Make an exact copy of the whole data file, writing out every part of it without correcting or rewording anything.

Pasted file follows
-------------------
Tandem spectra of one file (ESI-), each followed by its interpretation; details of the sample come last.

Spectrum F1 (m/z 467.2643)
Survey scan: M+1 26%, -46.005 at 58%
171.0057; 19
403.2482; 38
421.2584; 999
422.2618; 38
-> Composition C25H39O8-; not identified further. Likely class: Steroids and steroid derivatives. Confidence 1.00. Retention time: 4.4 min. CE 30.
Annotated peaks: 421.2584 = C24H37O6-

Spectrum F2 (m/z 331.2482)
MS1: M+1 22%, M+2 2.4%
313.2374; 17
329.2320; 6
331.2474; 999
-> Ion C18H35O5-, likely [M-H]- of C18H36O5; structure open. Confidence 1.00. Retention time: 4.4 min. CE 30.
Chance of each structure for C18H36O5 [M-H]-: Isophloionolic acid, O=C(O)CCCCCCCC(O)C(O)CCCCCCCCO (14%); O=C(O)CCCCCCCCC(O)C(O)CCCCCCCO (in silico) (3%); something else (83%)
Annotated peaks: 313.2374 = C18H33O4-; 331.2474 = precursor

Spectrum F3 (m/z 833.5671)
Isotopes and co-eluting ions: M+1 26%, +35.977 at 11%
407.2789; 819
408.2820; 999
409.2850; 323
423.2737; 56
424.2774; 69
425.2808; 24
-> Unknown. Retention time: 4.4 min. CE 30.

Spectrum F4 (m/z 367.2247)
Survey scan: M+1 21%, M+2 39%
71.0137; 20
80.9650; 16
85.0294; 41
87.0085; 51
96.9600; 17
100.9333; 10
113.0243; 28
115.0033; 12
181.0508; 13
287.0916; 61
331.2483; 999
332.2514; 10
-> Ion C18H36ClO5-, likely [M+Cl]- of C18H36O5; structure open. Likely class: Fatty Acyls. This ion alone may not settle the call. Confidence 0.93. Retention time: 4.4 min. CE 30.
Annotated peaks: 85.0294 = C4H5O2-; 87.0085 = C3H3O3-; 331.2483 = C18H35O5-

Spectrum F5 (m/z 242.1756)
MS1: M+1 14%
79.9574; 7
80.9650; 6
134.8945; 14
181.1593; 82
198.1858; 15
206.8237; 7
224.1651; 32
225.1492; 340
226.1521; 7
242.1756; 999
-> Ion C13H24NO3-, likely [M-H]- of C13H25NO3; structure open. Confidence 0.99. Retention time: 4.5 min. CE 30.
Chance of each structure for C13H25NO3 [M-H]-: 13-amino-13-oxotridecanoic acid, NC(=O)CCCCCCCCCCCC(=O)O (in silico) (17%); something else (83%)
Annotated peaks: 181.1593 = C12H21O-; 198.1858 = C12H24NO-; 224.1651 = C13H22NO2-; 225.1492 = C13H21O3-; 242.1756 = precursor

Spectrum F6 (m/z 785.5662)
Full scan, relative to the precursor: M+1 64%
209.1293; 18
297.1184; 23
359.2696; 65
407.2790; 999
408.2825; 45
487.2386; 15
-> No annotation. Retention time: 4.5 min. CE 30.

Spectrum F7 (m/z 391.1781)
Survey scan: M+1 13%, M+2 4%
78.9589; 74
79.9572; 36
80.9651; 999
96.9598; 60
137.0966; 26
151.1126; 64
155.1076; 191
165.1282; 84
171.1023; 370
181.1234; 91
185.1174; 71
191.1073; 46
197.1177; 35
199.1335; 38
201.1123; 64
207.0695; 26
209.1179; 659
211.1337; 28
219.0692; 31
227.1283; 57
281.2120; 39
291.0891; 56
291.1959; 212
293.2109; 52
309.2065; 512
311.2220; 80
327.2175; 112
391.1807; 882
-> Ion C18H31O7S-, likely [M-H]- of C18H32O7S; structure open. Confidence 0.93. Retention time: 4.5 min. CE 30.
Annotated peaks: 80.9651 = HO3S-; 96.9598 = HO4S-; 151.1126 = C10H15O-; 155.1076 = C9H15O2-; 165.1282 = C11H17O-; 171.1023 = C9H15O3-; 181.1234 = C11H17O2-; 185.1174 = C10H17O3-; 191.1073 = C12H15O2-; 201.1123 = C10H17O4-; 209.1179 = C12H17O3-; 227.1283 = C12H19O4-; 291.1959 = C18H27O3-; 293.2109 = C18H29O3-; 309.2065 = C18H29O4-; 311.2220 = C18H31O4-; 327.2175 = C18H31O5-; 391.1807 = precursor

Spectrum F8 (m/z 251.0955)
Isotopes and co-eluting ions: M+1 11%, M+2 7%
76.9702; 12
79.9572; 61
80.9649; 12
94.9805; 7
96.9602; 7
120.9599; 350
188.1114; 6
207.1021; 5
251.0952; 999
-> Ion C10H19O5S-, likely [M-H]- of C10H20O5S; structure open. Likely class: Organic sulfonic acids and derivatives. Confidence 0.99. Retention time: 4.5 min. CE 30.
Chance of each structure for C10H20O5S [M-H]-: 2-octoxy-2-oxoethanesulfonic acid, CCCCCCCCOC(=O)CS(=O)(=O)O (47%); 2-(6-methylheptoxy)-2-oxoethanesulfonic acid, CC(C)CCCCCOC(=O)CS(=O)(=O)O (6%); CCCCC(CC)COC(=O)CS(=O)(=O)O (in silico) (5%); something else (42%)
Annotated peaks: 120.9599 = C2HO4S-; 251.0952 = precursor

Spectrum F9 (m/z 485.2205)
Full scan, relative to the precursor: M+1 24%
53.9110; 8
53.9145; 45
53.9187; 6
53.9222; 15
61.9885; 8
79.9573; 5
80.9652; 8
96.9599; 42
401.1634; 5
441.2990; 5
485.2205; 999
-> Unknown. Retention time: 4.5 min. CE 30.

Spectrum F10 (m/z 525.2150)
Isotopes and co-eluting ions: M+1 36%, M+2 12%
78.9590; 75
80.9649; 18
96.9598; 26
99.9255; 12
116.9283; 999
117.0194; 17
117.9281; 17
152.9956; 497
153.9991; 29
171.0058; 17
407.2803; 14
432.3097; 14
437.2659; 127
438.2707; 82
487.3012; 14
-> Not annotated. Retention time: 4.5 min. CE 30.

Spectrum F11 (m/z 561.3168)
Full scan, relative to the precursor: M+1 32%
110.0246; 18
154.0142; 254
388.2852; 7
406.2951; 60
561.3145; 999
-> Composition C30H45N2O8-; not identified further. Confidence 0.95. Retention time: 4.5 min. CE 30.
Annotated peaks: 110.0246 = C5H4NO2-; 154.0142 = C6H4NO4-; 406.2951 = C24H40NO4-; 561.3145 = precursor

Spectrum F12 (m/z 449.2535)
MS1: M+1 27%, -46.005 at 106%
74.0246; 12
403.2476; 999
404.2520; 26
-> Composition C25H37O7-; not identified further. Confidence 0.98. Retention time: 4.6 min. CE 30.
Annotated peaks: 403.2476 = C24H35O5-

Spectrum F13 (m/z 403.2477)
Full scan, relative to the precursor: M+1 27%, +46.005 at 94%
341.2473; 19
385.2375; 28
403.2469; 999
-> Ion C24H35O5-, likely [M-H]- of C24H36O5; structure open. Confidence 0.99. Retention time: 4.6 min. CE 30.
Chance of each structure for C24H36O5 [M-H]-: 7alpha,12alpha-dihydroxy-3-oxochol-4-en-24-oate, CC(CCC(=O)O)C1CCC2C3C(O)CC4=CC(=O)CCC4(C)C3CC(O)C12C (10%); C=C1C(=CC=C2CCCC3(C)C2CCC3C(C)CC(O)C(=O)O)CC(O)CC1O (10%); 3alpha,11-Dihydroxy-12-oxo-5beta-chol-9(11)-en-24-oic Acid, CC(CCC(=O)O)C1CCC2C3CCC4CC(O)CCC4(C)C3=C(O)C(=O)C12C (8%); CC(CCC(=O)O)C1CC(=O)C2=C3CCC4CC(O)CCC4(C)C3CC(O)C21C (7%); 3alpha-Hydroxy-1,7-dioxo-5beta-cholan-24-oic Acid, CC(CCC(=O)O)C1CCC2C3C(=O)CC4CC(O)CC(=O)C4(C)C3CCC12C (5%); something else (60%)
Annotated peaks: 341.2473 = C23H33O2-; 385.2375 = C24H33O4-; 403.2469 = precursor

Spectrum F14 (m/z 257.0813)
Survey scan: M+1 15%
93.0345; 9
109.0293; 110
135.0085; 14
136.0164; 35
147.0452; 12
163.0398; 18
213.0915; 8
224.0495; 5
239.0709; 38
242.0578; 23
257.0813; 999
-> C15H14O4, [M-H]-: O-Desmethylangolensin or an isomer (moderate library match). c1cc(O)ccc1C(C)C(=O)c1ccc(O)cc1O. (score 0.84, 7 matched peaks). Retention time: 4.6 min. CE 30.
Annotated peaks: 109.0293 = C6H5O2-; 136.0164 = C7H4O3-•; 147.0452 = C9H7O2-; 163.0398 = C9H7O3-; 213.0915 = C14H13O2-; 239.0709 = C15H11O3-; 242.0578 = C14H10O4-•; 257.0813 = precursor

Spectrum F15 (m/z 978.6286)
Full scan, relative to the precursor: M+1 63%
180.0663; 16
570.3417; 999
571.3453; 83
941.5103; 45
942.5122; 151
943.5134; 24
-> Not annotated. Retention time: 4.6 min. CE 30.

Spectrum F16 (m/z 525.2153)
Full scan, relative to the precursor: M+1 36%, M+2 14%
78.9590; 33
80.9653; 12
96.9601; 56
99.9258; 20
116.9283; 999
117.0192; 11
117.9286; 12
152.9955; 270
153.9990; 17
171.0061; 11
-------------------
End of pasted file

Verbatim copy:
Tandem spectra of one file (ESI-), each followed by its interpretation; details of the sample come last.

Spectrum F1 (m/z 467.2643)
Survey scan: M+1 26%, -46.005 at 58%
171.0057; 19
403.2482; 38
421.2584; 999
422.2618; 38
-> Composition C25H39O8-; not identified further. Likely class: Steroids and steroid derivatives. Confidence 1.00. Retention time: 4.4 min. CE 30.
Annotated peaks: 421.2584 = C24H37O6-

Spectrum F2 (m/z 331.2482)
MS1: M+1 22%, M+2 2.4%
313.2374; 17
329.2320; 6
331.2474; 999
-> Ion C18H35O5-, likely [M-H]- of C18H36O5; structure open. Confidence 1.00. Retention time: 4.4 min. CE 30.
Chance of each structure for C18H36O5 [M-H]-: Isophloionolic acid, O=C(O)CCCCCCCC(O)C(O)CCCCCCCCO (14%); O=C(O)CCCCCCCCC(O)C(O)CCCCCCCO (in silico) (3%); something else (83%)
Annotated peaks: 313.2374 = C18H33O4-; 331.2474 = precursor

Spectrum F3 (m/z 833.5671)
Isotopes and co-eluting ions: M+1 26%, +35.977 at 11%
407.2789; 819
408.2820; 999
409.2850; 323
423.2737; 56
424.2774; 69
425.2808; 24
-> Unknown. Retention time: 4.4 min. CE 30.

Spectrum F4 (m/z 367.2247)
Survey scan: M+1 21%, M+2 39%
71.0137; 20
80.9650; 16
85.0294; 41
87.0085; 51
96.9600; 17
100.9333; 10
113.0243; 28
115.0033; 12
181.0508; 13
287.0916; 61
331.2483; 999
332.2514; 10
-> Ion C18H36ClO5-, likely [M+Cl]- of C18H36O5; structure open. Likely class: Fatty Acyls. This ion alone may not settle the call. Confidence 0.93. Retention time: 4.4 min. CE 30.
Annotated peaks: 85.0294 = C4H5O2-; 87.0085 = C3H3O3-; 331.2483 = C18H35O5-

Spectrum F5 (m/z 242.1756)
MS1: M+1 14%
79.9574; 7
80.9650; 6
134.8945; 14
181.1593; 82
198.1858; 15
206.8237; 7
224.1651; 32
225.1492; 340
226.1521; 7
242.1756; 999
-> Ion C13H24NO3-, likely [M-H]- of C13H25NO3; structure open. Confidence 0.99. Retention time: 4.5 min. CE 30.
Chance of each structure for C13H25NO3 [M-H]-: 13-amino-13-oxotridecanoic acid, NC(=O)CCCCCCCCCCCC(=O)O (in silico) (17%); something else (83%)
Annotated peaks: 181.1593 = C12H21O-; 198.1858 = C12H24NO-; 224.1651 = C13H22NO2-; 225.1492 = C13H21O3-; 242.1756 = precursor

Spectrum F6 (m/z 785.5662)
Full scan, relative to the precursor: M+1 64%
209.1293; 18
297.1184; 23
359.2696; 65
407.2790; 999
408.2825; 45
487.2386; 15
-> No annotation. Retention time: 4.5 min. CE 30.

Spectrum F7 (m/z 391.1781)
Survey scan: M+1 13%, M+2 4%
78.9589; 74
79.9572; 36
80.9651; 999
96.9598; 60
137.0966; 26
151.1126; 64
155.1076; 191
165.1282; 84
171.1023; 370
181.1234; 91
185.1174; 71
191.1073; 46
197.1177; 35
199.1335; 38
201.1123; 64
207.0695; 26
209.1179; 659
211.1337; 28
219.0692; 31
227.1283; 57
281.2120; 39
291.0891; 56
291.1959; 212
293.2109; 52
309.2065; 512
311.2220; 80
327.2175; 112
391.1807; 882
-> Ion C18H31O7S-, likely [M-H]- of C18H32O7S; structure open. Confidence 0.93. Retention time: 4.5 min. CE 30.
Annotated peaks: 80.9651 = HO3S-; 96.9598 = HO4S-; 151.1126 = C10H15O-; 155.1076 = C9H15O2-; 165.1282 = C11H17O-; 171.1023 = C9H15O3-; 181.1234 = C11H17O2-; 185.1174 = C10H17O3-; 191.1073 = C12H15O2-; 201.1123 = C10H17O4-; 209.1179 = C12H17O3-; 227.1283 = C12H19O4-; 291.1959 = C18H27O3-; 293.2109 = C18H29O3-; 309.2065 = C18H29O4-; 311.2220 = C18H31O4-; 327.2175 = C18H31O5-; 391.1807 = precursor

Spectrum F8 (m/z 251.0955)
Isotopes and co-eluting ions: M+1 11%, M+2 7%
76.9702; 12
79.9572; 61
80.9649; 12
94.9805; 7
96.9602; 7
120.9599; 350
188.1114; 6
207.1021; 5
251.0952; 999
-> Ion C10H19O5S-, likely [M-H]- of C10H20O5S; structure open. Likely class: Organic sulfonic acids and derivatives. Confidence 0.99. Retention time: 4.5 min. CE 30.
Chance of each structure for C10H20O5S [M-H]-: 2-octoxy-2-oxoethanesulfonic acid, CCCCCCCCOC(=O)CS(=O)(=O)O (47%); 2-(6-methylheptoxy)-2-oxoethanesulfonic acid, CC(C)CCCCCOC(=O)CS(=O)(=O)O (6%); CCCCC(CC)COC(=O)CS(=O)(=O)O (in silico) (5%); something else (42%)
Annotated peaks: 120.9599 = C2HO4S-; 251.0952 = precursor

Spectrum F9 (m/z 485.2205)
Full scan, relative to the precursor: M+1 24%
53.9110; 8
53.9145; 45
53.9187; 6
53.9222; 15
61.9885; 8
79.9573; 5
80.9652; 8
96.9599; 42
401.1634; 5
441.2990; 5
485.2205; 999
-> Unknown. Retention time: 4.5 min. CE 30.

Spectrum F10 (m/z 525.2150)
Isotopes and co-eluting ions: M+1 36%, M+2 12%
78.9590; 75
80.9649; 18
96.9598; 26
99.9255; 12
116.9283; 999
117.0194; 17
117.9281; 17
152.9956; 497
153.9991; 29
171.0058; 17
407.2803; 14
432.3097; 14
437.2659; 127
438.2707; 82
487.3012; 14
-> Not annotated. Retention time: 4.5 min. CE 30.

Spectrum F11 (m/z 561.3168)
Full scan, relative to the precursor: M+1 32%
110.0246; 18
154.0142; 254
388.2852; 7
406.2951; 60
561.3145; 999
-> Composition C30H45N2O8-; not identified further. Confidence 0.95. Retention time: 4.5 min. CE 30.
Annotated peaks: 110.0246 = C5H4NO2-; 154.0142 = C6H4NO4-; 406.2951 = C24H40NO4-; 561.3145 = precursor

Spectrum F12 (m/z 449.2535)
MS1: M+1 27%, -46.005 at 106%
74.0246; 12
403.2476; 999
404.2520; 26
-> Composition C25H37O7-; not identified further. Confidence 0.98. Retention time: 4.6 min. CE 30.
Annotated peaks: 403.2476 = C24H35O5-

Spectrum F13 (m/z 403.2477)
Full scan, relative to the precursor: M+1 27%, +46.005 at 94%
341.2473; 19
385.2375; 28
403.2469; 999
-> Ion C24H35O5-, likely [M-H]- of C24H36O5; structure open. Confidence 0.99. Retention time: 4.6 min. CE 30.
Chance of each structure for C24H36O5 [M-H]-: 7alpha,12alpha-dihydroxy-3-oxochol-4-en-24-oate, CC(CCC(=O)O)C1CCC2C3C(O)CC4=CC(=O)CCC4(C)C3CC(O)C12C (10%); C=C1C(=CC=C2CCCC3(C)C2CCC3C(C)CC(O)C(=O)O)CC(O)CC1O (10%); 3alpha,11-Dihydroxy-12-oxo-5beta-chol-9(11)-en-24-oic Acid, CC(CCC(=O)O)C1CCC2C3CCC4CC(O)CCC4(C)C3=C(O)C(=O)C12C (8%); CC(CCC(=O)O)C1CC(=O)C2=C3CCC4CC(O)CCC4(C)C3CC(O)C21C (7%); 3alpha-Hydroxy-1,7-dioxo-5beta-cholan-24-oic Acid, CC(CCC(=O)O)C1CCC2C3C(=O)CC4CC(O)CC(=O)C4(C)C3CCC12C (5%); something else (60%)
Annotated peaks: 341.2473 = C23H33O2-; 385.2375 = C24H33O4-; 403.2469 = precursor

Spectrum F14 (m/z 257.0813)
Survey scan: M+1 15%
93.0345; 9
109.0293; 110
135.0085; 14
136.0164; 35
147.0452; 12
163.0398; 18
213.0915; 8
224.0495; 5
239.0709; 38
242.0578; 23
257.0813; 999
-> C15H14O4, [M-H]-: O-Desmethylangolensin or an isomer (moderate library match). c1cc(O)ccc1C(C)C(=O)c1ccc(O)cc1O. (score 0.84, 7 matched peaks). Retention time: 4.6 min. CE 30.
Annotated peaks: 109.0293 = C6H5O2-; 136.0164 = C7H4O3-•; 147.0452 = C9H7O2-; 163.0398 = C9H7O3-; 213.0915 = C14H13O2-; 239.0709 = C15H11O3-; 242.0578 = C14H10O4-•; 257.0813 = precursor

Spectrum F15 (m/z 978.6286)
Full scan, relative to the precursor: M+1 63%
180.0663; 16
570.3417; 999
571.3453; 83
941.5103; 45
942.5122; 151
943.5134; 24
-> Not annotated. Retention time: 4.6 min. CE 30.

Spectrum F16 (m/z 525.2153)
Full scan, relative to the precursor: M+1 36%, M+2 14%
78.9590; 33
80.9653; 12
96.9601; 56
99.9258; 20
116.9283; 999
117.0192; 11
117.9286; 12
152.9955; 270
153.9990; 17
171.0061; 11